Weisheit argues that he received ineffective assistance of both trial and appellate counsel. He faults trial counsel in six areas: 1) errors during the penalty phase of trial; 2) failures regarding the admissibility of expert testimony; 3) failure to appropriately question jurors; 4) failure to adequately present evidence in support of suppressing pretrial statement; 5) failure to object to opinion testimony about the nature and origin of the fire; and 6) cumulative errors. Weisheit faults appellate counsel for failing to sufficiently identify objectionable jurors on direct appeal.

Ineffective assistance of counsel claims are evaluated under the two-part test articulated in Strickland v. Washington , 466 U.S. 668, 104 S.Ct. 2052, 80 L.Ed.2d 674 (1984). To prevail, Weisheit must show: 1) that counsel's performance was deficient based on prevailing professional norms; and 2) that the deficient performance prejudiced the defense. Ward v. State , 969 N.E.2d 46, 51 (Ind. 2012) (citing Strickland, 466 U.S. at 687 , 104 S.Ct. 2052 ).

In analyzing whether counsel's performance was deficient, the Court first asks whether, " ‘considering all the circumstances,’ counsel's actions were ‘reasonable [ ] under prevailing professional norms.’ " Wilkes , 984 N.E.2d at 1240 (quoting Strickland, 466 U.S. at 668, 104 S.Ct. 2052 ). Counsel is afforded considerable discretion in choosing strategy and tactics, and judicial scrutiny of counsel's performance is highly deferential. Id.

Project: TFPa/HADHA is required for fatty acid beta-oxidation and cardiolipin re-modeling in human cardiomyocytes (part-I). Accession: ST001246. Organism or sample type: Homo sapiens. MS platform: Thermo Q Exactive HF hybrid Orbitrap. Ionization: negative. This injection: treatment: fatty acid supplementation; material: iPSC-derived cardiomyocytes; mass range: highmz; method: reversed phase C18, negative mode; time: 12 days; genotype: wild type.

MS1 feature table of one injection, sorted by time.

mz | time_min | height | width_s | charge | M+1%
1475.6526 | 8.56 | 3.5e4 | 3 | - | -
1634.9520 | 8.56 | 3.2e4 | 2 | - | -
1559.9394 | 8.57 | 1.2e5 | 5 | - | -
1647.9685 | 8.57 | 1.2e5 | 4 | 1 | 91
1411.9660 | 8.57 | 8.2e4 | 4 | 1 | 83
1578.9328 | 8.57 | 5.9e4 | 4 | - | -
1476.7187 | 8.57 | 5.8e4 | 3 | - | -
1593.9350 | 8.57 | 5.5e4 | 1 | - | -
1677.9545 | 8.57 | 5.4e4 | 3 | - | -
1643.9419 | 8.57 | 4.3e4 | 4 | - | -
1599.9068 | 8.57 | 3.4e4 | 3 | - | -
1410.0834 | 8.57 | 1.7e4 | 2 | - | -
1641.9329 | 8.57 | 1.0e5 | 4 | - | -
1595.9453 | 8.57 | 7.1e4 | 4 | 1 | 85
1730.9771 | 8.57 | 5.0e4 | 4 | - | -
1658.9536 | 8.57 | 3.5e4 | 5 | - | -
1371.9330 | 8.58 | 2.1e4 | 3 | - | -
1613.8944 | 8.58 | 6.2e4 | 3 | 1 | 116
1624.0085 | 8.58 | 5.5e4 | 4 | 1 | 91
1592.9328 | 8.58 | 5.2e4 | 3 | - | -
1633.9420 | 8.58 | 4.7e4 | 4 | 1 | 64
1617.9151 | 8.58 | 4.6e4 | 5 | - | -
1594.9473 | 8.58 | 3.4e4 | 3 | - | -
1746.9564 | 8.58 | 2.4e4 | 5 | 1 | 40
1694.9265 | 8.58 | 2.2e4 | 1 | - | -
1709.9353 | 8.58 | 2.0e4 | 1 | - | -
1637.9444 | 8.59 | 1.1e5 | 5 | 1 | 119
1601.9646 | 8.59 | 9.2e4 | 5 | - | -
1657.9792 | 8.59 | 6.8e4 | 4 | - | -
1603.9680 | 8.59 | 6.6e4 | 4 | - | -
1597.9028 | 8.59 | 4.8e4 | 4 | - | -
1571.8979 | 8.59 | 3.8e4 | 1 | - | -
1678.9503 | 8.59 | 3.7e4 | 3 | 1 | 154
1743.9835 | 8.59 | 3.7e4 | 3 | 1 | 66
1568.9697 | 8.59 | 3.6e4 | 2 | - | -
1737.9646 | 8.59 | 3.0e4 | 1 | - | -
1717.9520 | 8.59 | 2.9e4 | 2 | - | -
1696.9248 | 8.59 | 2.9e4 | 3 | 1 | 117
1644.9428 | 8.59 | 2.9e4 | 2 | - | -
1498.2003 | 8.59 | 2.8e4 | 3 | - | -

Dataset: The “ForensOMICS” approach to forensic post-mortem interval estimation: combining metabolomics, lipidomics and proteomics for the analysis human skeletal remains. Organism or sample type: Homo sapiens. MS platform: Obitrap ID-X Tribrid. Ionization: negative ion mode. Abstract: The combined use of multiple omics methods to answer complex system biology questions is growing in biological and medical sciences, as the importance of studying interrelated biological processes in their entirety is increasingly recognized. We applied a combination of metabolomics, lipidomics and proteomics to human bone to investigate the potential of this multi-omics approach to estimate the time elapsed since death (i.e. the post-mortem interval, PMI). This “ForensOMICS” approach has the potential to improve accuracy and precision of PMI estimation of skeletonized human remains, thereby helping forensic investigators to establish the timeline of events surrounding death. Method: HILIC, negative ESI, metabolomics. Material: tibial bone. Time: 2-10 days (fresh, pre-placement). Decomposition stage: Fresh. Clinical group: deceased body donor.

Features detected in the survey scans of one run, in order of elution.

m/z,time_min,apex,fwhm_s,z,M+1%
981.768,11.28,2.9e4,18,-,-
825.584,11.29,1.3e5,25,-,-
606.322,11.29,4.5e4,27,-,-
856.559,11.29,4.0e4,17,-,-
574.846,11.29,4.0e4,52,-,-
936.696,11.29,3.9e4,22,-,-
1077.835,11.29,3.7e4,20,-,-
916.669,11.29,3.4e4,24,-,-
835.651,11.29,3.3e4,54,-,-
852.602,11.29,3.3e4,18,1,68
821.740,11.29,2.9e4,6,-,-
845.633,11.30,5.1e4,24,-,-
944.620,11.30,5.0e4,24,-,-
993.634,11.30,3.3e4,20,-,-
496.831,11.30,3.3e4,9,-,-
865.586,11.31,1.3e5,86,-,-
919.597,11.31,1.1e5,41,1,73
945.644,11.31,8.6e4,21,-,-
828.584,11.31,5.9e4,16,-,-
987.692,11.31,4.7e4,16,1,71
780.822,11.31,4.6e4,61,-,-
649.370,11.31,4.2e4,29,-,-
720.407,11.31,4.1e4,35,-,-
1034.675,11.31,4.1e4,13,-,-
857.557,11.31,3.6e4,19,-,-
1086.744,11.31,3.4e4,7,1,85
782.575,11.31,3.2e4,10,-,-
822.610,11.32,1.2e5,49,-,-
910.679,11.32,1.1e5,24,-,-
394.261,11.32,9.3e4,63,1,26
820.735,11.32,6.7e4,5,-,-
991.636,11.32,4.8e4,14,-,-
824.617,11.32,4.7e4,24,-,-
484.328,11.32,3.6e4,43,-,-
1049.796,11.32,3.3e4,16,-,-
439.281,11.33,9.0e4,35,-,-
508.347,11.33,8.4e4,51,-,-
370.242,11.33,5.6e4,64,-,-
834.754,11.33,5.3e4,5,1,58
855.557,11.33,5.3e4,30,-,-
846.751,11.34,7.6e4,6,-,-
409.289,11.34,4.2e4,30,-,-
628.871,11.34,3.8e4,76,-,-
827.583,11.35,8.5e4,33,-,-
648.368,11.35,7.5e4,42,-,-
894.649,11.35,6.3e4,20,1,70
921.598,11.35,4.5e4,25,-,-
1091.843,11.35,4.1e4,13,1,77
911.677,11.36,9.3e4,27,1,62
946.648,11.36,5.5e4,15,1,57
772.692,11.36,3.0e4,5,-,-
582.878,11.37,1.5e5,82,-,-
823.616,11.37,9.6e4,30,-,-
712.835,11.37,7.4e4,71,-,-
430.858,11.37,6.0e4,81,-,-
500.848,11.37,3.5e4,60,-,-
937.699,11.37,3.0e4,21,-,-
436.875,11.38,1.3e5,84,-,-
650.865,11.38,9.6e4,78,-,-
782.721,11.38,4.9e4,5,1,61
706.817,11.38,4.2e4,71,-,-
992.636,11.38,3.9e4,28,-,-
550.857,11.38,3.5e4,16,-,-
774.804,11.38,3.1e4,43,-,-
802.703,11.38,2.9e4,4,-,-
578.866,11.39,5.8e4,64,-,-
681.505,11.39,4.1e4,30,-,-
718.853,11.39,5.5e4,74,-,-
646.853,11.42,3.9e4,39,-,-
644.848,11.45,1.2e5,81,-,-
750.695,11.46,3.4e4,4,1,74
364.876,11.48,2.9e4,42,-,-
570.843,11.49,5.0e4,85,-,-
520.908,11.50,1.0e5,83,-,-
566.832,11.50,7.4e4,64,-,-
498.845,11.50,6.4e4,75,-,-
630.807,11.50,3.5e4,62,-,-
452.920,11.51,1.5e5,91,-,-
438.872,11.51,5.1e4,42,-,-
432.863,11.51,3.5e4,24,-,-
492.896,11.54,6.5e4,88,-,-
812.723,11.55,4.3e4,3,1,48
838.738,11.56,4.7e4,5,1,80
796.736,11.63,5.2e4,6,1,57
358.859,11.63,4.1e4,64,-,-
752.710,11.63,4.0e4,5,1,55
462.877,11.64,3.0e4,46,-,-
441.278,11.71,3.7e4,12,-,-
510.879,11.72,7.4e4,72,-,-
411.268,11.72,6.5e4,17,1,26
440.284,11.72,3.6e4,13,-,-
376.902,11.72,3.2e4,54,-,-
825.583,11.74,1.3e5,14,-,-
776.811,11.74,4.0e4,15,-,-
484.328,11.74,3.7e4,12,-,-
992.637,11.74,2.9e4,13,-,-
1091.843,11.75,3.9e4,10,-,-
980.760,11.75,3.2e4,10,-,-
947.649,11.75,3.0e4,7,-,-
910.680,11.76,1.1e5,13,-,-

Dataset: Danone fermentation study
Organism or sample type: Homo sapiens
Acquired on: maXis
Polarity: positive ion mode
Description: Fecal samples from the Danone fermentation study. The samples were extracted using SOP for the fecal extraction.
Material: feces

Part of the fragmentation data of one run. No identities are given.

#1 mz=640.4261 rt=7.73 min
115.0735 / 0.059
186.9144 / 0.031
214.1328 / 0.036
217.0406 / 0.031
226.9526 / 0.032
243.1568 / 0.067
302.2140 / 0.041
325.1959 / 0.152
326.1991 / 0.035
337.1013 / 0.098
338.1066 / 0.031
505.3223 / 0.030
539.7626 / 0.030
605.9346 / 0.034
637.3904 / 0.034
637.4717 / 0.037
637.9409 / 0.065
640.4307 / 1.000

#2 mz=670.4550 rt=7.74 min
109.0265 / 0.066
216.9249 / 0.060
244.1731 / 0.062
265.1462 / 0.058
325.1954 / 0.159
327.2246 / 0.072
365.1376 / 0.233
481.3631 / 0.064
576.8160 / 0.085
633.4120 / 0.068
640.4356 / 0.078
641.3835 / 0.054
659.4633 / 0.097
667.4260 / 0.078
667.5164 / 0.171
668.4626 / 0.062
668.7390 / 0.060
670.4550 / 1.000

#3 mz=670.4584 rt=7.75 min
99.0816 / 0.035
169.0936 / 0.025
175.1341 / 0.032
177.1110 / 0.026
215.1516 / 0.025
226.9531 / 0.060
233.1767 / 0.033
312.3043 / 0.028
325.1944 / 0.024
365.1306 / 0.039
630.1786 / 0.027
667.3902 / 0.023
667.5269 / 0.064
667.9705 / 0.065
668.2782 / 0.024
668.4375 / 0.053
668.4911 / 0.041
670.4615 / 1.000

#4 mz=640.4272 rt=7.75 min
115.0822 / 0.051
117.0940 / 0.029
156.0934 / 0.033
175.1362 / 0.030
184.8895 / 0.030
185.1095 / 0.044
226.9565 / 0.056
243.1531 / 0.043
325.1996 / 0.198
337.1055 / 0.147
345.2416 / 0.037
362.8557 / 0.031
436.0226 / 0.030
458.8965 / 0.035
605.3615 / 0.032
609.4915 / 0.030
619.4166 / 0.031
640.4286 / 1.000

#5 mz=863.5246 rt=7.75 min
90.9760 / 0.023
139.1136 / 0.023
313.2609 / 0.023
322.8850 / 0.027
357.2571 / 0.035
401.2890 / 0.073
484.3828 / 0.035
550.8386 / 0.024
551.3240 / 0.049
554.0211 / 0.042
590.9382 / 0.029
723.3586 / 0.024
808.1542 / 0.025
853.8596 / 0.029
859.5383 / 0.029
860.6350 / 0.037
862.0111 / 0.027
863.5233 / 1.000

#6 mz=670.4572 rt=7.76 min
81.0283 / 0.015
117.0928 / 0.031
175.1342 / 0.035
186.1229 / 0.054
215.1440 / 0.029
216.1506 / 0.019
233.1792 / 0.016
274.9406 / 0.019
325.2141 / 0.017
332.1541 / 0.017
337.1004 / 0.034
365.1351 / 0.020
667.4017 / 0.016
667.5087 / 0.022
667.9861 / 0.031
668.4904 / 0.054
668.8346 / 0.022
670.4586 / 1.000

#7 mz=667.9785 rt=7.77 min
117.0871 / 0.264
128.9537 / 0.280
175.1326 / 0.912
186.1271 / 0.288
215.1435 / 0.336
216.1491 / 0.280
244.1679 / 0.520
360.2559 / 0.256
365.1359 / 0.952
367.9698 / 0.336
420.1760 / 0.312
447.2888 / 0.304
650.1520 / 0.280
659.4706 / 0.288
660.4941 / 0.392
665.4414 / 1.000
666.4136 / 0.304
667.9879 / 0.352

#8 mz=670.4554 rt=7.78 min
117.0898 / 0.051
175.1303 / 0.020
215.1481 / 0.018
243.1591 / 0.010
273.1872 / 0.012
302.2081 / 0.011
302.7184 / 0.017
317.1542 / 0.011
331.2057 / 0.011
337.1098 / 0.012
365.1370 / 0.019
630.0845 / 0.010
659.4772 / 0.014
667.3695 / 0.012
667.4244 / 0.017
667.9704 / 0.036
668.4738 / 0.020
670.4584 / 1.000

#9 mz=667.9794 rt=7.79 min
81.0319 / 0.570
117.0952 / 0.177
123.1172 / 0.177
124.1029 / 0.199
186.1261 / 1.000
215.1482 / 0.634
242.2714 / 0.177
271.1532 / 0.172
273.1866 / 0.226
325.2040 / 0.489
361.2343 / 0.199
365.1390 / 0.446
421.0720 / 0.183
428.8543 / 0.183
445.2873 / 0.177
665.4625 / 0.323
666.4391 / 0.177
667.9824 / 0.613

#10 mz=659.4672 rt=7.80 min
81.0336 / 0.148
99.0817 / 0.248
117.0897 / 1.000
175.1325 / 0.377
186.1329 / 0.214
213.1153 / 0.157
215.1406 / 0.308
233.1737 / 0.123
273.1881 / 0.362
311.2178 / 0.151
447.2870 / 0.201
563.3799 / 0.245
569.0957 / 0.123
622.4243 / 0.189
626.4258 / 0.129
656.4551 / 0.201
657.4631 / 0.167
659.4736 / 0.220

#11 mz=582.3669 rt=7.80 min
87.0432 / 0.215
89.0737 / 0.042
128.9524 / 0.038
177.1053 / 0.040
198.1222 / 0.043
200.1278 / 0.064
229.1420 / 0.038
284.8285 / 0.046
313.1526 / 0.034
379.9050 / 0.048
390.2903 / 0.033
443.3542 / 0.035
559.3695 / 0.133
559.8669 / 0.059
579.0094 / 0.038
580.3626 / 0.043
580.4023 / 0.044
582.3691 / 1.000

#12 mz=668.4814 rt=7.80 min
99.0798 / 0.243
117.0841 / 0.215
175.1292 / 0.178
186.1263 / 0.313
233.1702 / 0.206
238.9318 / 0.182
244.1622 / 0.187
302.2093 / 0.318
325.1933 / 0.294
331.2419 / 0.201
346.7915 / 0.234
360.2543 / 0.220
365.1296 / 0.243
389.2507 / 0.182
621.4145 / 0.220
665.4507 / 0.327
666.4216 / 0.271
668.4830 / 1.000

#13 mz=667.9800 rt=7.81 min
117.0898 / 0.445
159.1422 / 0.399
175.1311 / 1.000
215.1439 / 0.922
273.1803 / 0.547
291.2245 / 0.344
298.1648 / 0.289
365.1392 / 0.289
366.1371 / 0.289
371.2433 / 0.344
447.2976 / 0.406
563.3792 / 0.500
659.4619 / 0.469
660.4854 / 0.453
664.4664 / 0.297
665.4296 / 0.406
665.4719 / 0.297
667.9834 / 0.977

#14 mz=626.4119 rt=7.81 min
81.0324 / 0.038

To demonstrate prejudice, "the defendant must show that there is a reasonable probability that, but for counsel's unprofessional errors, the result of the proceeding would have been different. A reasonable probability is a probability sufficient to undermine confidence in the outcome." Strickland, 466 U.S. at 694, 104 S.Ct. 2052.

There is a strong presumption that counsel rendered adequate assistance and made all significant decisions in the exercise of reasonable professional judgment. Stevens , 770 N.E.2d at 746. Counsel is afforded considerable discretion in choosing strategy and tactics and these decisions are entitled to deferential review. Id. at 746-47 (citing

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Strickland , 466 U.S. at 689, 104 S.Ct. 2052 ). Furthermore, isolated mistakes, poor strategy, inexperience and instances of bad judgment do not necessarily render representation ineffective. Id. at 747 (citations omitted).

A. Trial Counsel

1. Errors during the penalty phase of trial

a. Failure to obtain Boys School Records and to prepare certain experts

This Court and the United States Supreme Court have found that capital defendants are entitled to adequate representation at the penalty phase of trial. See Rompilla v. Beard , 545 U.S. 374, 382-93, 125 S.Ct. 2456, 162 L.Ed.2d 360 (2005) ; Williams v. Taylor , 529 U.S. 362, 395-98, 120 S.Ct. 1495, 146 L.Ed.2d 389 (2000) ; Smith v. State , 547 N.E.2d 817, 821-22 (Ind. 1989). "A decision by defense counsel not to present evidence can be deemed reasonable only if it is ‘predicated on a proper investigation of the alleged defense.’ " Smith , 547 N.E.2d at 821 (quoting Thomas v. State , 251 Ind. 546, 242 N.E.2d 919, 924 (Ind. 1969) ).